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Deadline Looming! Transfer your holiday or second home now and save tax
19 March 2012  | Steyn Strauss
 

While it may be said that the only certainties in life are death and taxes, the taxman on the rare occasion provides John Public a reprieve as far as taxes are concerned. In 2012 this reprieve comes in the form of the Tax Amendment Act 24 of 2011 which allows a taxpayer to, for a certain period of time, transfer a holiday or second home owned by the taxpayer in a company, trust or close corporation into the name of the individual taxpayer, without the usual tax implications arising from such transfer.

Previously, individuals who owned their primary homes in companies, close corporations and trusts were allowed to transfer property into their own names without paying transfer duty, capital gains tax, dividends tax or secondary tax on companies. In October 2010 this window was broadened to include more transactions in the exemption, but the type of property that could be so transferred was still limited to properties which serve as the ‘primary home’ of the individual taxpayer, thus excluding the traditional holiday homes or second homes of the taxpayer.

The Tax Amendment Act 24 of 2011, promulgated on 10 January 2012, now dispenses with the strict requirement limiting transfers to primary homes only. The amendment now makes it possible to utilize the broadened exemption to also transfer holiday homes and second homes into the name of the individual taxpayer, and this amendment applies retrospectively to all disposals of property after 1 October 2010.

There are a number of requirements which must be met in order to qualify for the exemption:

  1. The ‘disposal’ of the property into the name of the individual taxpayer must take place between 1 October 2010 and 31 December 2012.
  2.  The property must be disposed of to ‘natural persons’ who are ‘connected persons’ as defined in the Income Tax Act. A connected person in the case of a trust would for example be the beneficiaries of the trust.
  3. A qualifying residence must have been used mainly for domestic purposes by one or more natural persons since 11 February 2009 to the date of disposal.
  4. Within six months of the date of disposal specified steps must be taken to terminate the existence of the company or trust holding the residence. This does not mean that the company or trust must be terminated within this period, but merely that the required steps to initiate the process of termination should be taken.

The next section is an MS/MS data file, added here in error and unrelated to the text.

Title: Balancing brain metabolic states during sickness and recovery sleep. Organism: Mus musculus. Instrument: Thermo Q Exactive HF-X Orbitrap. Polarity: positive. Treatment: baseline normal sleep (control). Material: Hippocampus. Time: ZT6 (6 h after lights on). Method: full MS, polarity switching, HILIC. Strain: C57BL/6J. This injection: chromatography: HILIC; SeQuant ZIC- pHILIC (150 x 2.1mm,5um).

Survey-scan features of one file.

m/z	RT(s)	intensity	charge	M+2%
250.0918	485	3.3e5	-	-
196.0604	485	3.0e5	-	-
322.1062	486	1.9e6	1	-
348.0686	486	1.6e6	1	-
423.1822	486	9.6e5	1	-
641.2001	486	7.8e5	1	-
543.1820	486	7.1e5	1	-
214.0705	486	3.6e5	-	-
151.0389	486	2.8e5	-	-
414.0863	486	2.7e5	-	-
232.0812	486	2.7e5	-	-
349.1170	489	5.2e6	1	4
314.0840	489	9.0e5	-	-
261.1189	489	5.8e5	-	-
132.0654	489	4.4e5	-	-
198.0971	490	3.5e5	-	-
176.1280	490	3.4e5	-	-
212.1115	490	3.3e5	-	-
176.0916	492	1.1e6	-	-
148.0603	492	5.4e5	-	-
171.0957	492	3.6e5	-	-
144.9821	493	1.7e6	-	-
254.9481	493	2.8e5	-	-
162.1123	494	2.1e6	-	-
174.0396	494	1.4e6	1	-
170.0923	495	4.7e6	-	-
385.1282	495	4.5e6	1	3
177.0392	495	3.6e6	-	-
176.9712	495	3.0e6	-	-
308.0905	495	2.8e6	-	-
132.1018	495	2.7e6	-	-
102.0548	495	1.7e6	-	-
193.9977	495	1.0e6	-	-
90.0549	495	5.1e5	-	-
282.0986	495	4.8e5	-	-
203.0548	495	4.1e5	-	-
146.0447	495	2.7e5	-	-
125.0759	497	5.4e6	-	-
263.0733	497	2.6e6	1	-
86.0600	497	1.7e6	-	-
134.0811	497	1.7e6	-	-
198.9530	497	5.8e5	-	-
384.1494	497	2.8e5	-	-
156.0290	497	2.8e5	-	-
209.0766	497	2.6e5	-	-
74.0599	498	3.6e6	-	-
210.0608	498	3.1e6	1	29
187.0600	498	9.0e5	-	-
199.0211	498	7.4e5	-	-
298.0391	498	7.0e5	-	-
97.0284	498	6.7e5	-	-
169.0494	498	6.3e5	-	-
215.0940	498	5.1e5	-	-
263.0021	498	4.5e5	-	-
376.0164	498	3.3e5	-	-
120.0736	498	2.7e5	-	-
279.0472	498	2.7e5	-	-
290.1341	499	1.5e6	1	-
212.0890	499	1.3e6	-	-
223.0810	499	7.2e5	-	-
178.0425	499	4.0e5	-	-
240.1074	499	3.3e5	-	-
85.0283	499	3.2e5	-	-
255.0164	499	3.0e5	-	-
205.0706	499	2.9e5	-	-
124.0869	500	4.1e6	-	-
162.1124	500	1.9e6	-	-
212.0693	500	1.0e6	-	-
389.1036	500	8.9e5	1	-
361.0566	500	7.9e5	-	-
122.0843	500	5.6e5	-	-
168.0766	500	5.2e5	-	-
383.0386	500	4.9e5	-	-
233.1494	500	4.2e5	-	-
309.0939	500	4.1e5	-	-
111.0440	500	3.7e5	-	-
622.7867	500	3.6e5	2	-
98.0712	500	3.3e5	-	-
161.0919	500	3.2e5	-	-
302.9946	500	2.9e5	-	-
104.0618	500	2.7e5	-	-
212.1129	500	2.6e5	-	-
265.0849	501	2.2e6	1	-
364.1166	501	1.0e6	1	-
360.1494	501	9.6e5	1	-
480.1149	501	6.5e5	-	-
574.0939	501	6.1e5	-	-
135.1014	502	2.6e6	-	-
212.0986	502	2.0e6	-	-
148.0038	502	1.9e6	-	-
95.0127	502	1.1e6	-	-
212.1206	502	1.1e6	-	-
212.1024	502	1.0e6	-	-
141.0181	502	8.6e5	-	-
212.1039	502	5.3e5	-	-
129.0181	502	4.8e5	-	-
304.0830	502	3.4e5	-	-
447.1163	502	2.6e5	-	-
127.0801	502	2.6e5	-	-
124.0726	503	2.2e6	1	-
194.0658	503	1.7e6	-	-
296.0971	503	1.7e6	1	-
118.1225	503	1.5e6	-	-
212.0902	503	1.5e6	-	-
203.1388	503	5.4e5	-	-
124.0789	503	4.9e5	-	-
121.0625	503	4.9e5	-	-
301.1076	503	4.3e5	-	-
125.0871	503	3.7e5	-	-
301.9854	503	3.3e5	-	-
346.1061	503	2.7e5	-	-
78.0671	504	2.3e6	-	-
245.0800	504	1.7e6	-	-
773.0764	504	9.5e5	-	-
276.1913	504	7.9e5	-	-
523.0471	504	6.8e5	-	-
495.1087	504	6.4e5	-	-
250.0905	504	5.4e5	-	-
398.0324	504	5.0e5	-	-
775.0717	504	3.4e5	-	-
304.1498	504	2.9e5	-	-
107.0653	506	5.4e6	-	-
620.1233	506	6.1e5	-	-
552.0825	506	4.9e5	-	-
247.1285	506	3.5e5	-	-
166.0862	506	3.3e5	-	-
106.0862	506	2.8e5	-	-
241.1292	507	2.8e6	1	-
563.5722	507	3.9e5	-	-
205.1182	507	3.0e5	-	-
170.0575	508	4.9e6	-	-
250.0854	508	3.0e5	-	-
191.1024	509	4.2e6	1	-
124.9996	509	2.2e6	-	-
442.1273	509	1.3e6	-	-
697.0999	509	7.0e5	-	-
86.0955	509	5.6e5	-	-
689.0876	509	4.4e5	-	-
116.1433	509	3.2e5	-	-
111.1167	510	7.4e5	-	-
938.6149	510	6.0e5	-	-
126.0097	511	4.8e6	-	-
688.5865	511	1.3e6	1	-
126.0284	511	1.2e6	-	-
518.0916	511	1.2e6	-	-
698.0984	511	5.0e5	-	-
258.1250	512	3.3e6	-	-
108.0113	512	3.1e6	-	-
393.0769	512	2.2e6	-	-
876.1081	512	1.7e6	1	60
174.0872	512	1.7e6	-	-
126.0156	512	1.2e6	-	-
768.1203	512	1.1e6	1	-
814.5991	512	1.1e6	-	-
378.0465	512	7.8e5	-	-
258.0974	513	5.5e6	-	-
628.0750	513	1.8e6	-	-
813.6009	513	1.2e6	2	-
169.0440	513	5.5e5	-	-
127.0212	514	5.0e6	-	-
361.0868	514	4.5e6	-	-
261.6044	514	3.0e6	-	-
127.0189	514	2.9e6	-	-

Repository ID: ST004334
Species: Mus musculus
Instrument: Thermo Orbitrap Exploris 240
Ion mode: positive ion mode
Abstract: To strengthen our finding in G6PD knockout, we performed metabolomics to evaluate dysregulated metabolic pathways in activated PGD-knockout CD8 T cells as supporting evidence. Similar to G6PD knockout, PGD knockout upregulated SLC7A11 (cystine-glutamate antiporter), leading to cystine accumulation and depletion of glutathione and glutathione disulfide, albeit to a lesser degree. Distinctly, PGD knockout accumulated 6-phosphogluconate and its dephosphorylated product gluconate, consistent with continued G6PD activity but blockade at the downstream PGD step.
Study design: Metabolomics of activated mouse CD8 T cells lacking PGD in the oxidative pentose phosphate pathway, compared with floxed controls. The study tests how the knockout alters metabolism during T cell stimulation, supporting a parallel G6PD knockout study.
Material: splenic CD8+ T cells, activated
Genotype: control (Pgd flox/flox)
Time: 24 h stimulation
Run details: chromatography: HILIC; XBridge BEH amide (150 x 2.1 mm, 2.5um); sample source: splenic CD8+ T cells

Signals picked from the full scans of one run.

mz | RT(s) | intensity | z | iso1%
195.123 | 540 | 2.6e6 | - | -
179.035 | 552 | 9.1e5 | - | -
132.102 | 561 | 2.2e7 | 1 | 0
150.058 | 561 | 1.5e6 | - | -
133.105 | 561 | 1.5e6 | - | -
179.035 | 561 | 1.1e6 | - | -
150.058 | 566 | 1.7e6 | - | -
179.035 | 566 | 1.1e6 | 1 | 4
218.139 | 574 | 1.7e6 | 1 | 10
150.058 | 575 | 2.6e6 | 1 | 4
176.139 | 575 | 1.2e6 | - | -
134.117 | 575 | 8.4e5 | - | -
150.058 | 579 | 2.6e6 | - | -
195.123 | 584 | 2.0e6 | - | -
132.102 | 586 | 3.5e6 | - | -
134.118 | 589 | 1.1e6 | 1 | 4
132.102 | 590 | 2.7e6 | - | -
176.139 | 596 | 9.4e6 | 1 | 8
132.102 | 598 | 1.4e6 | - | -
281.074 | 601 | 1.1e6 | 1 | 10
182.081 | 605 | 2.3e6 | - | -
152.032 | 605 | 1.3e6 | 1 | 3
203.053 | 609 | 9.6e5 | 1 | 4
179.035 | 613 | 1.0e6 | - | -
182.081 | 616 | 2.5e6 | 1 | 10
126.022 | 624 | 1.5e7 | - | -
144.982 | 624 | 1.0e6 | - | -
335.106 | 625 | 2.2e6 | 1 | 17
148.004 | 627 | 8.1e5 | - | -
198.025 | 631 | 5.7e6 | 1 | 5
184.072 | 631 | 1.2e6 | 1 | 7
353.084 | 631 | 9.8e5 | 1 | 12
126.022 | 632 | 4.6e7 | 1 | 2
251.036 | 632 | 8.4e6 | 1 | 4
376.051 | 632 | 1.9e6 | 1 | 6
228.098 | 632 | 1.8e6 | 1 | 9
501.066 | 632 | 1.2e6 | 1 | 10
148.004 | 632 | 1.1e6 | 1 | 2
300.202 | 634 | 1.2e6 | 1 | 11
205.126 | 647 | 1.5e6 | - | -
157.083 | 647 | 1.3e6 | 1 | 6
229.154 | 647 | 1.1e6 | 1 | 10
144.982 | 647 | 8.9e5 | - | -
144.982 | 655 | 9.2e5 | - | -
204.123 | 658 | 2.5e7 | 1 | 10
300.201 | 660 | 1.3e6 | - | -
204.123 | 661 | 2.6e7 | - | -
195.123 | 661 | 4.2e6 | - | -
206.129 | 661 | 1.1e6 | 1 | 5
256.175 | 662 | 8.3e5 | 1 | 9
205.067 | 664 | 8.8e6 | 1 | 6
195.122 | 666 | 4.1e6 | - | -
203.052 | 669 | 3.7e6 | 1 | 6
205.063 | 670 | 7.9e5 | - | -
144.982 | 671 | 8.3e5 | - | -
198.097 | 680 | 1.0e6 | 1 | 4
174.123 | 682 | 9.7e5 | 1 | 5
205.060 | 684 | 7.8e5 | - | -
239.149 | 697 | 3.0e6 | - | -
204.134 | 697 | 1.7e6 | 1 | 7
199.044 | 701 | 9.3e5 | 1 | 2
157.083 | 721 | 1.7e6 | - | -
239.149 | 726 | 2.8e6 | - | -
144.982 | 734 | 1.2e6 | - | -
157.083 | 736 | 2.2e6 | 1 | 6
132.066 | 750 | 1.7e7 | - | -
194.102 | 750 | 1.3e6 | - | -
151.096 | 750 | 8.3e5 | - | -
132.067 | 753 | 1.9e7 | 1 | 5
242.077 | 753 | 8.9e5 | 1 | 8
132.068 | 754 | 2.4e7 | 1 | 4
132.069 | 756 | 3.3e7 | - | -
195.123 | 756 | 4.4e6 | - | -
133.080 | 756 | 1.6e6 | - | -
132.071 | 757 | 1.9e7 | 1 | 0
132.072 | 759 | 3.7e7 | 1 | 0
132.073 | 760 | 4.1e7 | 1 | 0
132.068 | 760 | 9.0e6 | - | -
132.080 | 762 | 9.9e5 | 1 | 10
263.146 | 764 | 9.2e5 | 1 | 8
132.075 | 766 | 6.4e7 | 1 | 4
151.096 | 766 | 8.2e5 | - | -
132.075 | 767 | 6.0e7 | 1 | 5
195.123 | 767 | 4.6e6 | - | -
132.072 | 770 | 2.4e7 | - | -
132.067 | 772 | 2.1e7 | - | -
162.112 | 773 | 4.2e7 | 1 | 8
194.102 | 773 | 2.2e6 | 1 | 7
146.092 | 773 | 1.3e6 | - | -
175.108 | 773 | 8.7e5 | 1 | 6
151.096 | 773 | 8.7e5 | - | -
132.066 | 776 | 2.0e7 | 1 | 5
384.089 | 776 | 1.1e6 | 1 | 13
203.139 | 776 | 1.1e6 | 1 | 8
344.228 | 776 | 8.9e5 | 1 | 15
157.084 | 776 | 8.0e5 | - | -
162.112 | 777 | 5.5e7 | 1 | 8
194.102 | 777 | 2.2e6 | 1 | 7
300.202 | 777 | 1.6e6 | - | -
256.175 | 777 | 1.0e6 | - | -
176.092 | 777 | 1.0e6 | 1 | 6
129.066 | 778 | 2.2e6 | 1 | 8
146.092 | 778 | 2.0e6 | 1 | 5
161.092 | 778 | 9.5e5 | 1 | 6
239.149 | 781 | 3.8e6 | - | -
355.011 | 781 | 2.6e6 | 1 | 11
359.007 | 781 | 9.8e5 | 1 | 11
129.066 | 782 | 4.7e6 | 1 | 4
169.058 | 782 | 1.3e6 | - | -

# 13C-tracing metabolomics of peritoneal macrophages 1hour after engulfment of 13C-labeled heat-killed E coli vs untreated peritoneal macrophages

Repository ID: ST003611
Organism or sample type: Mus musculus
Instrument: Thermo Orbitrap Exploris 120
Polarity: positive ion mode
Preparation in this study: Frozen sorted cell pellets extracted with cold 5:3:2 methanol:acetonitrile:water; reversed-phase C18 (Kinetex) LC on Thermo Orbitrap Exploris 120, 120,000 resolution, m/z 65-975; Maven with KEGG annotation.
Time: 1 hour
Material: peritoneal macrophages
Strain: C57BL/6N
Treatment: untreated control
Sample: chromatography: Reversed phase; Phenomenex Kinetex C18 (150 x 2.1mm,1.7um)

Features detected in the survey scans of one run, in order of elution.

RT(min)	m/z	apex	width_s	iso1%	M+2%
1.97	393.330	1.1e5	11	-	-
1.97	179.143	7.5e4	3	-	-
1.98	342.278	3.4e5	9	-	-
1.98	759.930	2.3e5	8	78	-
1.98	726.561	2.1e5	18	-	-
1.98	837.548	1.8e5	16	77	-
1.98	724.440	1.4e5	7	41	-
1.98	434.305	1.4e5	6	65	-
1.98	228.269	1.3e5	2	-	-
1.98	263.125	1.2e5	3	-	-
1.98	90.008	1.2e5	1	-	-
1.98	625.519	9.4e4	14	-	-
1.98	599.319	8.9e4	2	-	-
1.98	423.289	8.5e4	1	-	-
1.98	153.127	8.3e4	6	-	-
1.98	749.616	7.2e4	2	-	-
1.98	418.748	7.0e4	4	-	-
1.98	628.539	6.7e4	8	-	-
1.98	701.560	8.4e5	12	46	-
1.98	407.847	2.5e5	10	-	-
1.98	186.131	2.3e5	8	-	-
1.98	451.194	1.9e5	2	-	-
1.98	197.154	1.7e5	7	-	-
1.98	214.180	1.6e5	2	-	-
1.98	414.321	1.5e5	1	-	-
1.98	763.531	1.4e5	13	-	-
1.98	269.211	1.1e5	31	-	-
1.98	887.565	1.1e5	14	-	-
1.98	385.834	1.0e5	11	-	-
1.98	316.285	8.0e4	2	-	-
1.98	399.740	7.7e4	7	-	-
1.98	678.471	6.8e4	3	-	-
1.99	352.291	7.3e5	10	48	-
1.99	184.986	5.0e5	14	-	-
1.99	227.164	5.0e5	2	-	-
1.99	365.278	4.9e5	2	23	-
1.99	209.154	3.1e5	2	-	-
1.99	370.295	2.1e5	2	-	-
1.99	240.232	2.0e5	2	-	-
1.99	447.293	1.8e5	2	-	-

Once a disposal qualifies as an exemption, the company or trust is deemed to have disposed of the interest in a residence at its base cost at the time of the disposal (for capital gains tax purposes). As a result, the company or trust will make neither a capital gain nor a capital loss on the disposal.

Why would anyone wish to do this, you may ask? The most compelling reasons for making use of this window period to transfer a primary, second or holiday home into your own name, are twofold:

  1. The administrative costs of maintaining a legal entity such as a trust or company active and compliant, especially if the property (the primary, second or holiday home) is the only asset of the entity, may be prohibitive and count in favour of terminating the entity.
  2. The capital gains tax implications of selling a property out of a legal entity as compared to it being sold by an individual: Firstly, if you sell your primary home from a company or trust, you do not qualify for the R2 million capital gains exemption. Secondly, if an individual instead of an entity sells a property, the individual will save at least 50% on capital gains tax. Accordingly, the softening of capital gains tax implications on the later sale of the property, may weigh heavily in favour of using the exemption now to transfer the property into your own name.

Of course when evaluating whether to make use of the exemption, estate planning as well as the intention behind the initial transfer or purchase of the property into the legal entity must be considered against the abovementioned benefits. Accordingly, when considering the use of the exemption, obtain the advice of an estate planner or tax practitioner on the possible pro’s and con’s for you of transferring your primary, second or holiday home into your own name.